another micronesian woman who attended the 2014 people’s climate march in new york last week was pelenise alofa pilitati.
watch a clip of pelenise in nyc <– here
she arrived in new york after traveling to the arctic as part of a delegation with the president of kiribati, sponsored by greenpeace. the fates of the equatorial coral atolls of kiribati and the icy polar continent of the arctic are irrevocably bound. and the official images released by greenpeace to the press are certainly dramatic. here is one of them:
here’s a photograph of pelenise with the president and other members of the kiribati delegation against the same polar backdrop.
i first met pelenise a few years ago, when oxfam organized a panel discussion on climate change here in wellington. she was one of the speakers flown in especially for the panel. fiery and eloquent, pelenise was impressive, but she took me by surprise when she turned her focus from the climate change threats facing the atolls of kiribati to the history of environmental destruction and social dislocation caused by phosphate mining on the high island of banaba. as someone with both banaban and kiribati heritage, i was keen to find an opportunity to talk more with pelenise after the panel. before i could open my mouth to introduce myself to her, she grabbed my arm, and exclaimed, “we are family! you should call me kaka. i am your grandmother!” needless to say, i was blown away: already in awe of this climate warrior and now she was telling me that in banaban kinship terms, she was my grandmother??!!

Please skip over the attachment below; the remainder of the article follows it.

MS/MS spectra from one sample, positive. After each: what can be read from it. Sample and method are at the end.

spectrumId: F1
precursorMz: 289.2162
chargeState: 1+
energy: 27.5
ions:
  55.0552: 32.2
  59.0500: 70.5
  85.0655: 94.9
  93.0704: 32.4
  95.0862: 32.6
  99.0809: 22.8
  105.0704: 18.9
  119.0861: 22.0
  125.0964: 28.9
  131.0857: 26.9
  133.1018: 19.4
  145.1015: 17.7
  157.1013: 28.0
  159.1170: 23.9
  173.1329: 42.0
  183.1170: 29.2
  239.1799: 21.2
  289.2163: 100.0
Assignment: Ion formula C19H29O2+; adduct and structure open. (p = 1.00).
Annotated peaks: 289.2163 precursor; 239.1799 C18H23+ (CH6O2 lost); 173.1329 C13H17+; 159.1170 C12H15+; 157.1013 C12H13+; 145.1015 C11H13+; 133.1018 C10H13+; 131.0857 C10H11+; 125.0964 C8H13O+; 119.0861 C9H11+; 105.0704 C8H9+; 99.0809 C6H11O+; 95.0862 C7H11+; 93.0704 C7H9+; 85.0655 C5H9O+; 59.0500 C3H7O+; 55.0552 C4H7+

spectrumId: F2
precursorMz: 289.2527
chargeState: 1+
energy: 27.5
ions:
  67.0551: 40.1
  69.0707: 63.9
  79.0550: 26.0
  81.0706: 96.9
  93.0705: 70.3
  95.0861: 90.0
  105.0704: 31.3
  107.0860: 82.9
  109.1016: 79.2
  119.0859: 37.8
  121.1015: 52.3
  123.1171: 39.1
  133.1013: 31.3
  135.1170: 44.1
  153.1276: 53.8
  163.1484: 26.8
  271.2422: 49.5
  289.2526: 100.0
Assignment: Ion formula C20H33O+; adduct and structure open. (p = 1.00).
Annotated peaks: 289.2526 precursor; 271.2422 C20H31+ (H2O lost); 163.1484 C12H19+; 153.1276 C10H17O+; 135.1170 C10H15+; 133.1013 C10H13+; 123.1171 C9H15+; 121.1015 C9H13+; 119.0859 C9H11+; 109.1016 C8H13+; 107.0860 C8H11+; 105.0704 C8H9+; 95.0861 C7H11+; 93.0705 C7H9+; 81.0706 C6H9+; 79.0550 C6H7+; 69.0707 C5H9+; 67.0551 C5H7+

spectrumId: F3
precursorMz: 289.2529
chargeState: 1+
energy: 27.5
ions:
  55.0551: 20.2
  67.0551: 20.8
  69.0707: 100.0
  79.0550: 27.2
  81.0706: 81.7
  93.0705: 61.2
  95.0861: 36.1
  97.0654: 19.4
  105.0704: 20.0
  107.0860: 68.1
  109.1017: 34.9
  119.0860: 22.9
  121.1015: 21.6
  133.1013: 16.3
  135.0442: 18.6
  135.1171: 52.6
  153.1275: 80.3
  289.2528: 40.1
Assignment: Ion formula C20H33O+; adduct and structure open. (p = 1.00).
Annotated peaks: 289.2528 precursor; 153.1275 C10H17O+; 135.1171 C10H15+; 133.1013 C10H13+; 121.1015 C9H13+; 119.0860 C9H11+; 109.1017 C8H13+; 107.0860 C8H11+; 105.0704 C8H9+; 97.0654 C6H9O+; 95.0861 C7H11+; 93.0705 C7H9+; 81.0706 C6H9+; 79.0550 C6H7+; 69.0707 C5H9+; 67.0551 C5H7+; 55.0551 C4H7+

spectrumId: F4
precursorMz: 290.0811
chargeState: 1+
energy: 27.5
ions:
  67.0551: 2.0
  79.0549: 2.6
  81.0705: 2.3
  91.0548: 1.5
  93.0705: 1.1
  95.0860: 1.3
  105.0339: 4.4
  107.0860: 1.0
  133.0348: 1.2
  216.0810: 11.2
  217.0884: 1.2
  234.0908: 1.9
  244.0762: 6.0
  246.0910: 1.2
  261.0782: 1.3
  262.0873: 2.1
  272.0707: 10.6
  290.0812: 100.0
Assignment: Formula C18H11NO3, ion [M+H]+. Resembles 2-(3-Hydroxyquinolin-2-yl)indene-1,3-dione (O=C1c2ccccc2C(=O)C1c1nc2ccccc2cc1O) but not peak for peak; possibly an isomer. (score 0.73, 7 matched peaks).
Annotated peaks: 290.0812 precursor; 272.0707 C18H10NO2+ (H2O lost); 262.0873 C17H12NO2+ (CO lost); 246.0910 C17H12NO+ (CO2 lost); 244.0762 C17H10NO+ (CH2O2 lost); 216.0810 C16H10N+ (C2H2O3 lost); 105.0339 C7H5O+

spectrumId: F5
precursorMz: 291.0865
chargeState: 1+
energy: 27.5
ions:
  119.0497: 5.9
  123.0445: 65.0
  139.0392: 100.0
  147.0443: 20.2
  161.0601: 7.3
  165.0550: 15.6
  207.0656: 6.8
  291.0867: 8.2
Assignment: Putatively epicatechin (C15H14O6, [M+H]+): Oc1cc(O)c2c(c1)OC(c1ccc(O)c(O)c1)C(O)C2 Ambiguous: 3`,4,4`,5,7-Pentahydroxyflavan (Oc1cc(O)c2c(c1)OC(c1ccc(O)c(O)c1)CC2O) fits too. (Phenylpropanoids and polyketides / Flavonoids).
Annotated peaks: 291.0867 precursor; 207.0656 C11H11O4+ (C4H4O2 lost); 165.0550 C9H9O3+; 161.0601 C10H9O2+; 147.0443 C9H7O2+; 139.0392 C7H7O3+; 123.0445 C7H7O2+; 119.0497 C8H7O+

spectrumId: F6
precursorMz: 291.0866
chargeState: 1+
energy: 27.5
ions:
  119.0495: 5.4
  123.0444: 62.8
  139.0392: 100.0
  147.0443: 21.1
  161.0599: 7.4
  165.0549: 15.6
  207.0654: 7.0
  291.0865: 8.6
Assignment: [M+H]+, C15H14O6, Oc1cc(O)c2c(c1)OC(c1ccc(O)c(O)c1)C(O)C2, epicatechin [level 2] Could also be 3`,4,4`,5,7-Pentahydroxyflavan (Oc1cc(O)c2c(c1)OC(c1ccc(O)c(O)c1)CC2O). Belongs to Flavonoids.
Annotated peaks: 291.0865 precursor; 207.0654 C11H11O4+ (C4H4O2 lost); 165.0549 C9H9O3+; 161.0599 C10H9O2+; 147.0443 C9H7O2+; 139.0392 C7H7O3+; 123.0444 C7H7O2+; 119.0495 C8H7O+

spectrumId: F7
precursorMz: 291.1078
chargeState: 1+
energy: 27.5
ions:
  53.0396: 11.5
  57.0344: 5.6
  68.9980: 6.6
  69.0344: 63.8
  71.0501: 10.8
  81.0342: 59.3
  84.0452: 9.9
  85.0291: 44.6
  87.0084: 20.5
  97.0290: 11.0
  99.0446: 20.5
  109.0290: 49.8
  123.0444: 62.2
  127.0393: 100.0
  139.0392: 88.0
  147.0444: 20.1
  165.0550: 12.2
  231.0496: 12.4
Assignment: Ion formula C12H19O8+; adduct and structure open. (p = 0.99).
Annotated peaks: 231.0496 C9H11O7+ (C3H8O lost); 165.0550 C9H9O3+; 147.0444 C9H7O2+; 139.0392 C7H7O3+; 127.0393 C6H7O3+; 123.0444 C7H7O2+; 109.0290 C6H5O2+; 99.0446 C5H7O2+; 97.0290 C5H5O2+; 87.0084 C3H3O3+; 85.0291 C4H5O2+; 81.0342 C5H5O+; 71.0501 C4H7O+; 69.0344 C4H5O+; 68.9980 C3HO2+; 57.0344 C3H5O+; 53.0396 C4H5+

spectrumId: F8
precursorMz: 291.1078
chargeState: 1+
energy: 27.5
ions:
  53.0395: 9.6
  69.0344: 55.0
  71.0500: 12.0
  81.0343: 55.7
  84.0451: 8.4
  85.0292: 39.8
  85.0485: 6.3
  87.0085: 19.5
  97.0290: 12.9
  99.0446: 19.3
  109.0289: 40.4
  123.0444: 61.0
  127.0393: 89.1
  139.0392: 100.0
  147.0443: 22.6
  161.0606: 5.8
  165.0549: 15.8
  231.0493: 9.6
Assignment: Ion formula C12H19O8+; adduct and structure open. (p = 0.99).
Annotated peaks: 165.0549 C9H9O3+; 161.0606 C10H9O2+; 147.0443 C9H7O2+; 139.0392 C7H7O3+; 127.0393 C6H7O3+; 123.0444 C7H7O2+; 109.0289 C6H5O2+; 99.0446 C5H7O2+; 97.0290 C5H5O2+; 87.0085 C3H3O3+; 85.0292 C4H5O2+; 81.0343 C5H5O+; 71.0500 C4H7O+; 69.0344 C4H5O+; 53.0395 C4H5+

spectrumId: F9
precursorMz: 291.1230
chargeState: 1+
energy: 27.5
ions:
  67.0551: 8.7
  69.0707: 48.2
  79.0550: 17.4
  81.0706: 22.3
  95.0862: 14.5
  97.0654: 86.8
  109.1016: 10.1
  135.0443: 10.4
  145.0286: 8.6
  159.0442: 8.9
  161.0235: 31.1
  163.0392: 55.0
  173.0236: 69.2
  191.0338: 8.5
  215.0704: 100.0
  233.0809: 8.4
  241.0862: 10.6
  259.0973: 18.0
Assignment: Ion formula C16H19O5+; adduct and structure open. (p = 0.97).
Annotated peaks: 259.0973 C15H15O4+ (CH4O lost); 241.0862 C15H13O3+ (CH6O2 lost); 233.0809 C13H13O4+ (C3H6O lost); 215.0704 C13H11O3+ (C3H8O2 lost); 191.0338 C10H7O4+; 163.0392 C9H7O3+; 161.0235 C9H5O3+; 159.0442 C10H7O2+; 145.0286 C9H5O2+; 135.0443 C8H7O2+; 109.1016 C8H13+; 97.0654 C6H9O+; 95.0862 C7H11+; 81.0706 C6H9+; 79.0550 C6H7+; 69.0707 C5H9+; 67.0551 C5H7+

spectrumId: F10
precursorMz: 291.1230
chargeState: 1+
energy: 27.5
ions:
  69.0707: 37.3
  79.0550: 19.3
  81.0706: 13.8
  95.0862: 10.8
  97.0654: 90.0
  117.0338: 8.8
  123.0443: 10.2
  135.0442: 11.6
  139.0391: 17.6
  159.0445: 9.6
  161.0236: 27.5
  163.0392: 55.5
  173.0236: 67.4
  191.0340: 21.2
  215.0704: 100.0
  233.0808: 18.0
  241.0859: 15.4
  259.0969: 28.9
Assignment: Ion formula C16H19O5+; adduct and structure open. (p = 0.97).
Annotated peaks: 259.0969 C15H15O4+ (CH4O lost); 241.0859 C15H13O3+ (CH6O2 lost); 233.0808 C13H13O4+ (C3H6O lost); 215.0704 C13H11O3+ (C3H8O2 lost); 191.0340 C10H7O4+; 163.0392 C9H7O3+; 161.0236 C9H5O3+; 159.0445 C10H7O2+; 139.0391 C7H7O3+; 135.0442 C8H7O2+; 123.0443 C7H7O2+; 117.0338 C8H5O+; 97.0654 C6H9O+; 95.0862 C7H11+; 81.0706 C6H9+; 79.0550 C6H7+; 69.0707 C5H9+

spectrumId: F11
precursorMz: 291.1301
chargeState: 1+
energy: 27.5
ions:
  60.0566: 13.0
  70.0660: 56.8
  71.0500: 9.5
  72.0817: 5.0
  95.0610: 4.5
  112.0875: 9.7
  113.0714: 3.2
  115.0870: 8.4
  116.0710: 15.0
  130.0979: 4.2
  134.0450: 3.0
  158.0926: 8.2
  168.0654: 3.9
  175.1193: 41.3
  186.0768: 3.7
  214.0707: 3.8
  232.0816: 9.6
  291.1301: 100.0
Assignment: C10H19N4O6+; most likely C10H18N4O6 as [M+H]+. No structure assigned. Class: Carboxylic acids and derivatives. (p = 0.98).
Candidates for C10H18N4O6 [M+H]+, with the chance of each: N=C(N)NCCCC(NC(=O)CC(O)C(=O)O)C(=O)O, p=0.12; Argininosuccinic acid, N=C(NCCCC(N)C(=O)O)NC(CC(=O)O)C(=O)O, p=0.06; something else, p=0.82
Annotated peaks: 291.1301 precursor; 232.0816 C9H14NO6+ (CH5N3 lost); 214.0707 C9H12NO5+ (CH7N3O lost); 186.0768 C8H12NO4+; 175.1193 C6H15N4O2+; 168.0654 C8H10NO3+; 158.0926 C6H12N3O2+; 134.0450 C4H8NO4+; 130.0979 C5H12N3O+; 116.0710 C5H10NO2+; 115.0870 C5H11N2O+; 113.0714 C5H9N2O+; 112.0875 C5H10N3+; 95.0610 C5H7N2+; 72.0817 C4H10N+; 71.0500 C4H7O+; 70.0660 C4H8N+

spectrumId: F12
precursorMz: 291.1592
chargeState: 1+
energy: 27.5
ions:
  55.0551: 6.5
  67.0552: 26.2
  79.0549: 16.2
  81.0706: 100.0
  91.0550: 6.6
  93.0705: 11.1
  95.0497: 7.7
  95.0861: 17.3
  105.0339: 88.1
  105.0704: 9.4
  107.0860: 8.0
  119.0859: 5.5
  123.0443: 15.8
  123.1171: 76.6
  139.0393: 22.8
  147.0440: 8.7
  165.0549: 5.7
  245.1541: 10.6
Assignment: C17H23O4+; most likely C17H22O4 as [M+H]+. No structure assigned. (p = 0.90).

as pelenise and i talked, i realized that although i had not met her while i was growing up, she had grown up around my father and aunts and uncles on rabi in fiji. i had, however, met her sister roere when i visited nauru in 1997. i had thought of roere as another aunt, and she had been very kind to me on nauru, even staying in touch and sending me gifts when i returned to fiji. roere had struggled on nauru to support her diabetic husband until he died and she eventually joined him from complications with the disease herself. as my dad explained to me later, my great-grandfather was cousins with pelenise and roere’s mother. and that’s how they are technically my grandmothers.
after we met in wellington, i was excited to get to hear pelenise speak once more, this time at the 2010 pasifika festival in auckland. i think you can even hear me cheering in the background of this clip!
i like this clip because pelenise really encourages pacific people to get informed about the issues around climate change, and most importantly, start discussing them amongst our families and communities. you often hear people criticizing ‘all talk and no action’. gee, what i’d give for even some talk about climate change amongst pacific people in aotearoa new zealand!
those familiar with the languages of the pacific will have noticed that pelenise’s name is much more polynesian sounding than micronesian. it is in fact a tuvaluan name, from her father’s side of the family. tuvalu, of course, is as much on the front-line of climate change effects as kiribati; but tuvalu is classified as polynesian, and kiribati micronesian. in future posts, i’ll address some of the issues that surround the melanesian, micronesian and polynesian geo-political and cultural categories that have come to mean both so much and so little in our big ocean. in the meantime, i bask in the fiery glory of my grandmother, and give thanks for another microwoman.